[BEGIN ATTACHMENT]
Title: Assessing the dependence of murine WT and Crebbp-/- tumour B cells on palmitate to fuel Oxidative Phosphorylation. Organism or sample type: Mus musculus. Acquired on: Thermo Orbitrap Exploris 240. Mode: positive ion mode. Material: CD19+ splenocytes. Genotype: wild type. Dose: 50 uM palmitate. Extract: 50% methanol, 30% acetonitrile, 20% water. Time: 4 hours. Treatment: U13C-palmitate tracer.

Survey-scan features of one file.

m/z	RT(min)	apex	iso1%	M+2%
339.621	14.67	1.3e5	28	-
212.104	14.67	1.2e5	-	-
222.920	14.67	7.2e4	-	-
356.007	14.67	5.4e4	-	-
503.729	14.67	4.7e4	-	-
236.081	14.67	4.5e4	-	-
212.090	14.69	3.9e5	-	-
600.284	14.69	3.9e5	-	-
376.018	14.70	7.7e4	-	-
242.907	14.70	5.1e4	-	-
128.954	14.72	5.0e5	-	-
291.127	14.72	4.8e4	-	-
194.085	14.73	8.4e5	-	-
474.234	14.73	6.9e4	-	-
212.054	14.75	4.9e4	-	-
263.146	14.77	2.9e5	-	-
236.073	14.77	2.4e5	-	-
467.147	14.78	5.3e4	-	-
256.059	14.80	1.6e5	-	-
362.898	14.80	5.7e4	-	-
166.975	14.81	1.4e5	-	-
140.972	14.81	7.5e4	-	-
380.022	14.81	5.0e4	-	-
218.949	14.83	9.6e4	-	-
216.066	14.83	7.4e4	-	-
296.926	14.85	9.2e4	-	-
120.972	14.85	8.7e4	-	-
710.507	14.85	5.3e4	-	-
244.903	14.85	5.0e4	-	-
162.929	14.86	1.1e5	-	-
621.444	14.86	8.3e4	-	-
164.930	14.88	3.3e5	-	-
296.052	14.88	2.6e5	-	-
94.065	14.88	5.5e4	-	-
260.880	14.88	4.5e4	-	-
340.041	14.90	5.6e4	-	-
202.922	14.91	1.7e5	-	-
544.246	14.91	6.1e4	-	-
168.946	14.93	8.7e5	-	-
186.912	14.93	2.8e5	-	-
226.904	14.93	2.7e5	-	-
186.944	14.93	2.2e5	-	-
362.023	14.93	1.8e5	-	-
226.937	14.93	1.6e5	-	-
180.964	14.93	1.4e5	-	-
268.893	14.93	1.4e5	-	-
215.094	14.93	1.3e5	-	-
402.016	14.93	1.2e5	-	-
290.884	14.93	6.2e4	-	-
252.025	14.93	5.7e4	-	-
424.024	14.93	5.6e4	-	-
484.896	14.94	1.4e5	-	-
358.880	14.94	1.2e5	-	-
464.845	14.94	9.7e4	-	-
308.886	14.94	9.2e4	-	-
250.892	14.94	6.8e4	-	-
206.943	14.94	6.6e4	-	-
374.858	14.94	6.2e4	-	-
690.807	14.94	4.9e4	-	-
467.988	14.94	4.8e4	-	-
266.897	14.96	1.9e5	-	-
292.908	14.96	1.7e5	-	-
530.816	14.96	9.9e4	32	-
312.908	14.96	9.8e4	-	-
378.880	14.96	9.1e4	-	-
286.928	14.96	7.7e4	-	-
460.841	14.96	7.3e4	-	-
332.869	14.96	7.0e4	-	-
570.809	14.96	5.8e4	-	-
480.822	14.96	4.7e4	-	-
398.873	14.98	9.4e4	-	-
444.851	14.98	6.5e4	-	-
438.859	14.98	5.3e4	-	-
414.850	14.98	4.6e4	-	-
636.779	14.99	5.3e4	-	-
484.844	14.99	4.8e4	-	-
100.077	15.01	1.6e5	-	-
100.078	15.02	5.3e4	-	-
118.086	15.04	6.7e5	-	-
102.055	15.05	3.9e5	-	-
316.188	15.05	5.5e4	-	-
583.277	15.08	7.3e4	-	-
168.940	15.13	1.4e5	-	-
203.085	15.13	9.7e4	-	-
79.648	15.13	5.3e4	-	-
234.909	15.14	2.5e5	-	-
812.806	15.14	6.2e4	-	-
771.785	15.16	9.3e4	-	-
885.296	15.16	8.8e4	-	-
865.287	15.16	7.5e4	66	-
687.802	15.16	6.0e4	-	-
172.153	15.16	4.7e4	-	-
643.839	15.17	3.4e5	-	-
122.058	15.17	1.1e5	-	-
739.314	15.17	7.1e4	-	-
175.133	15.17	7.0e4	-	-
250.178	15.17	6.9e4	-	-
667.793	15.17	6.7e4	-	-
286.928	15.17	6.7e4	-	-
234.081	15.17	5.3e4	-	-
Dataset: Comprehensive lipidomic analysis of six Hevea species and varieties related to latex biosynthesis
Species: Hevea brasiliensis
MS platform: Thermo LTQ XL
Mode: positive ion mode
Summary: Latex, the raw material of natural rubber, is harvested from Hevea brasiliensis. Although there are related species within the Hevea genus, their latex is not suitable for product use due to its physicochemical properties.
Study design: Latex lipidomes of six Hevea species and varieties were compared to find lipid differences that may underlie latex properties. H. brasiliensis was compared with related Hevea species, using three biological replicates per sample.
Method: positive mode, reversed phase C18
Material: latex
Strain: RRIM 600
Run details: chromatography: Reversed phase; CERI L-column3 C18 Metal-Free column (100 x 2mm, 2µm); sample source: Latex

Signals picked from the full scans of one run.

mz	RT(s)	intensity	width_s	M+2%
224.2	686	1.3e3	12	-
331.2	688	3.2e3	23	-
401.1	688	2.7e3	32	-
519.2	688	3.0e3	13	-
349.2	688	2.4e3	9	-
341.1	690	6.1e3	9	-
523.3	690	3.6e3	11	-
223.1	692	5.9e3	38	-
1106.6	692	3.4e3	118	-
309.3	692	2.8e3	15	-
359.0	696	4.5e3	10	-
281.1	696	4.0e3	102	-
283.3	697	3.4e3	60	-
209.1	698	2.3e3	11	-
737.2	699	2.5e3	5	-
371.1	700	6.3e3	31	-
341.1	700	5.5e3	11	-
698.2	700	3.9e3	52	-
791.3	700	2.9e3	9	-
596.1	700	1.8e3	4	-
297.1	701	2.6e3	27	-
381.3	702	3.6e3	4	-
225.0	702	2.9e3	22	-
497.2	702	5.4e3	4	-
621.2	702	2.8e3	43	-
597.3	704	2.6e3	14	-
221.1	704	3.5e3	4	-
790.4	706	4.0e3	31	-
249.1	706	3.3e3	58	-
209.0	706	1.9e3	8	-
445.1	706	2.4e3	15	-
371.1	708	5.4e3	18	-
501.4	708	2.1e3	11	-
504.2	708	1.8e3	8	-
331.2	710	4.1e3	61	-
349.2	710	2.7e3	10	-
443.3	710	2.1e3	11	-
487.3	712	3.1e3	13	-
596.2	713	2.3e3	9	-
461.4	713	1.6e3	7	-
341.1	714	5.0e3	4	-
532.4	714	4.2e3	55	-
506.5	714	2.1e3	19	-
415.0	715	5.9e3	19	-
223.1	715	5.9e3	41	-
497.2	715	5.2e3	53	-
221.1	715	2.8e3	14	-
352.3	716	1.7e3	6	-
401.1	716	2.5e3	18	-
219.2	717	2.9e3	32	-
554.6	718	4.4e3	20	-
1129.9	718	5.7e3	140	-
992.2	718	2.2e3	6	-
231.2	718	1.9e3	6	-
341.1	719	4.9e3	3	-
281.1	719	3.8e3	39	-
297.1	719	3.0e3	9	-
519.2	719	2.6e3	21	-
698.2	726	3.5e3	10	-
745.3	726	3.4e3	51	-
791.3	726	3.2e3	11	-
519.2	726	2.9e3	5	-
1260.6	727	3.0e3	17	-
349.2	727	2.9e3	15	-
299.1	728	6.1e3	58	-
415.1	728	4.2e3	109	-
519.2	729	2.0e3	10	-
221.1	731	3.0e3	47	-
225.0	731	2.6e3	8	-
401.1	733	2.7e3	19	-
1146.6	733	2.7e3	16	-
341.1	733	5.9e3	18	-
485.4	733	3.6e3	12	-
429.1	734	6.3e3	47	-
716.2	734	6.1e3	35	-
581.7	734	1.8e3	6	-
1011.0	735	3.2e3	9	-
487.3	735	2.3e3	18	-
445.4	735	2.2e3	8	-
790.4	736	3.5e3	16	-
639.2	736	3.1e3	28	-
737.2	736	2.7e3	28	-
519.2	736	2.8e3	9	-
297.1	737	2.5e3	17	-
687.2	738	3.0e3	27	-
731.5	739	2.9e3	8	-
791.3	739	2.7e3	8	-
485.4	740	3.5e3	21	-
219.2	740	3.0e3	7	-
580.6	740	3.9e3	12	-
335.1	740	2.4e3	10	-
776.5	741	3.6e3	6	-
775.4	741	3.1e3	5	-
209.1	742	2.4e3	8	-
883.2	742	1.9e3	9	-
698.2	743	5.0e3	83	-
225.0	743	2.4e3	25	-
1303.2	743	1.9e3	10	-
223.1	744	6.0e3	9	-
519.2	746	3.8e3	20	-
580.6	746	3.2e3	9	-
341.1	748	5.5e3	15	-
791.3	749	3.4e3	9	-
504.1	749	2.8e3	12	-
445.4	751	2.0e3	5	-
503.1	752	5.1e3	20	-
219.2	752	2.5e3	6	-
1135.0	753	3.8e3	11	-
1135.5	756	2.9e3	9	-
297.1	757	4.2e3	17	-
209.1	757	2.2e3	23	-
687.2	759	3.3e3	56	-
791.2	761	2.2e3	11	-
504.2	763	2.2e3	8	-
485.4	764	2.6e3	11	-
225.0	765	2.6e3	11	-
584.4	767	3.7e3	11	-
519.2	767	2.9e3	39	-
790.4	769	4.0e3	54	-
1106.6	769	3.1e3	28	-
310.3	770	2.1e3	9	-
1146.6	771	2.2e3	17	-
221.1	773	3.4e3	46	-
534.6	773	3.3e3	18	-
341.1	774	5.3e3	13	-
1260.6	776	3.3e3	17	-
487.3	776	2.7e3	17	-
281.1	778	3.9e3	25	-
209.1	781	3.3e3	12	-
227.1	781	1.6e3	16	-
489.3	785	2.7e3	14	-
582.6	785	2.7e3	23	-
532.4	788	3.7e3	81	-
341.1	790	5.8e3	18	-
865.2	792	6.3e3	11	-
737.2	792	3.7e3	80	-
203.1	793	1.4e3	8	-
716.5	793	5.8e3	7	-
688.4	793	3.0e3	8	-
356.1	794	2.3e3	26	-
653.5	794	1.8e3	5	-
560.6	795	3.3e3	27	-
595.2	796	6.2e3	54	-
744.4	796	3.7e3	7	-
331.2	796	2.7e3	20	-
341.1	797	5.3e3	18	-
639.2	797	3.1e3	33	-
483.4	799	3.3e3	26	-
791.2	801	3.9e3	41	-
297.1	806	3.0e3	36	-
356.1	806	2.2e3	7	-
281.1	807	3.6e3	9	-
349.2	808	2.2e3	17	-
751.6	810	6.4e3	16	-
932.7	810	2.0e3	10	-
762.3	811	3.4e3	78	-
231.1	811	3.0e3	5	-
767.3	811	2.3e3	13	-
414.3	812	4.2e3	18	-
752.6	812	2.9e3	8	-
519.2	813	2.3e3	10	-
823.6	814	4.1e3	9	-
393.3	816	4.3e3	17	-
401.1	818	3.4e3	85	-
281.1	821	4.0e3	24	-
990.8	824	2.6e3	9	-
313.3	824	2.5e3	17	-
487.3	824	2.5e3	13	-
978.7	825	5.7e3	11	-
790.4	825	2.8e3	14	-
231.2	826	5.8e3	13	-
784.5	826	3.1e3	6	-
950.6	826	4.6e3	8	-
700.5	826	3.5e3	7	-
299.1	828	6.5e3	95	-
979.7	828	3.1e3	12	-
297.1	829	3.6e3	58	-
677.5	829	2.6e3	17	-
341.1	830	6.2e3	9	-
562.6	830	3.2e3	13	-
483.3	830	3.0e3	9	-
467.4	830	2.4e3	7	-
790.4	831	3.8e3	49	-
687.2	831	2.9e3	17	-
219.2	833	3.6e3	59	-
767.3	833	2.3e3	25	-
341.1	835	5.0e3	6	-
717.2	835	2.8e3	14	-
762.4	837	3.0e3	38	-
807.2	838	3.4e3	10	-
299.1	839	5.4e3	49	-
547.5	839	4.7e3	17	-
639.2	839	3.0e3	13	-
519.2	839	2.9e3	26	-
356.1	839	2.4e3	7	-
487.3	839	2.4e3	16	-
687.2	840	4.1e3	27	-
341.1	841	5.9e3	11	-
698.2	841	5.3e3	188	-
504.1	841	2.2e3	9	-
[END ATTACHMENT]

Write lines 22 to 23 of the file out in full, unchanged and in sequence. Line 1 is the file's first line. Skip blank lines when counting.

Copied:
256.059	14.80	1.6e5	-	-
362.898	14.80	5.7e4	-	-